#TeamAmy hit water on the first day, literally only a few feet into digging!…(what?!) Which inevitably made #TeamKrista full of joy and jealousy! 😉 Haha #TeamKrista spent ALL of day two digging through sandstone and have yet to hit water… but we are prepared and preparing our Mission4Water men for the dance party that WILL happen once we do! #TeamAmy spent all of day two slinging mud and slipping in it!.. We aren’t sure who’s winning the soreness and difficulty factor at the moment.

Ok, now onto some of my thoughts…

When we arrived to Rukungiri on Monday, there was no power, which means the lights were running on a generator, and the water was ushered in via Jerry Cans. – What an interesting welcoming to see and experience first hand how water dictates your life.

Also, as a side learning moment, when the generators are running the power, it is hit or miss if you will have a working outlet… Which then caused us to huddle on Amy’s bed to send updates because between all ten rooms, there was exactly one outlet that worked. Just one.

So, for the first day or so, we had limited power and no running water; which means learning to bucket bathe and shave… Then saving that water to use to flush our toilets… And, because I love sharing all things that keep it real, mostly if it leads to a funny story (Africa style): After two days of traveling, your body is ready for some good toilet time!

When you begin a mission such as this, your goal is centered around water. You prepare for months to understand and provide water; but, let’s be honest here, in America it is actually entirely unfathomable to accurately comprehend how much water dictates everything. EVERYTHING. It is simply something that cannot be understood because water is a subconscious element of life, just like air; we just don’t have to think about it… at all. So, to start out our mission with water problems, and then realizing we are the beneficiaries of someone else filling 20+lb Jerry cans full of water, then heating up the water, and putting ONE for each of us outside our room (ten rooms)… You cannot help but instantly see the missional need play out before you.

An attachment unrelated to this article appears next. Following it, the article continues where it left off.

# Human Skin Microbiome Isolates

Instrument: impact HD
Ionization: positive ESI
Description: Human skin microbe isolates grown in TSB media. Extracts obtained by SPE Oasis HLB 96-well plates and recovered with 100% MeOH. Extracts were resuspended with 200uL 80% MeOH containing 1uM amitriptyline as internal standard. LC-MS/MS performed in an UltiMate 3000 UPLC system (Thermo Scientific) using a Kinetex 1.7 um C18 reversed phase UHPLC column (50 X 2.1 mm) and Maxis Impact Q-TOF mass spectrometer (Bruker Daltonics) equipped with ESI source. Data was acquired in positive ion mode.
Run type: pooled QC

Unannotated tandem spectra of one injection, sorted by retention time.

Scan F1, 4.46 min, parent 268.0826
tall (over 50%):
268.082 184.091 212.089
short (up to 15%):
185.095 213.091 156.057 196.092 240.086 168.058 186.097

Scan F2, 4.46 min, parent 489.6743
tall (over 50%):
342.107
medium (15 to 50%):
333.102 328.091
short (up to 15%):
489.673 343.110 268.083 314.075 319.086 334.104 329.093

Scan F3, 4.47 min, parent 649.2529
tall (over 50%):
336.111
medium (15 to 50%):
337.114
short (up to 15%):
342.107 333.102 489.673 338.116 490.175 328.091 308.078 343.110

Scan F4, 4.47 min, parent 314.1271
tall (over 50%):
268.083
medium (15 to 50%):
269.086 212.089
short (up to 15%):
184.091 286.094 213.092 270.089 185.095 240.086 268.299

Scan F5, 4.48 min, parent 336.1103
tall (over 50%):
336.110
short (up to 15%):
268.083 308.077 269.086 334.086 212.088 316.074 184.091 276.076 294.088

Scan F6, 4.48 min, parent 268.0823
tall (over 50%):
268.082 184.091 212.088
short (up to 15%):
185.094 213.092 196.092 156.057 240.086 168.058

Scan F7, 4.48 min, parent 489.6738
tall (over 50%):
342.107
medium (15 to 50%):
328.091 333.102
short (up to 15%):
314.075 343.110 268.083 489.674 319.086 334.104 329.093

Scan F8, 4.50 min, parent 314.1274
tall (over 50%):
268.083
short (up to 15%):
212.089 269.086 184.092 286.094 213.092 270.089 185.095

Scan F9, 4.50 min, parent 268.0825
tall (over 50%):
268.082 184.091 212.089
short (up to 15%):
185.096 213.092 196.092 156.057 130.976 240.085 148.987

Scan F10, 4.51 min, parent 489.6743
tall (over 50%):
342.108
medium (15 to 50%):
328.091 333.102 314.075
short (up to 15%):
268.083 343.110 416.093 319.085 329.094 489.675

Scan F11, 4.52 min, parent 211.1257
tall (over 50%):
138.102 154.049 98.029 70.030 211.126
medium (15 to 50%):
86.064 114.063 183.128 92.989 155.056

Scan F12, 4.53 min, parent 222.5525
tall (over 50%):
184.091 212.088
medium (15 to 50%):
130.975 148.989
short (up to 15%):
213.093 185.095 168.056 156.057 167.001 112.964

After a full day, we had power AND water!

Glorious water running through our pipes!

It was time for a real shower (after you flip the switch and wait 20 minutes to allow the water to heat up somewhat). However, when you shower, you still stand in a plastic basin to catch as much of the water as you can, in order to use it to flush the toilet later should the power go out again. (which it has)

However, they do not have shower curtains, which means there’s a very real danger of slipping and hurting yourself, because of all the water splatter in the bathroom (or in Krista speak: killing yourself for others to find you in your full glory!!!!).

Yet, we seem to be experiencing feast or famine in regards to water (both in life and at our drilling sites!)… Once the power came back on, and we got water, my toilet still would not work.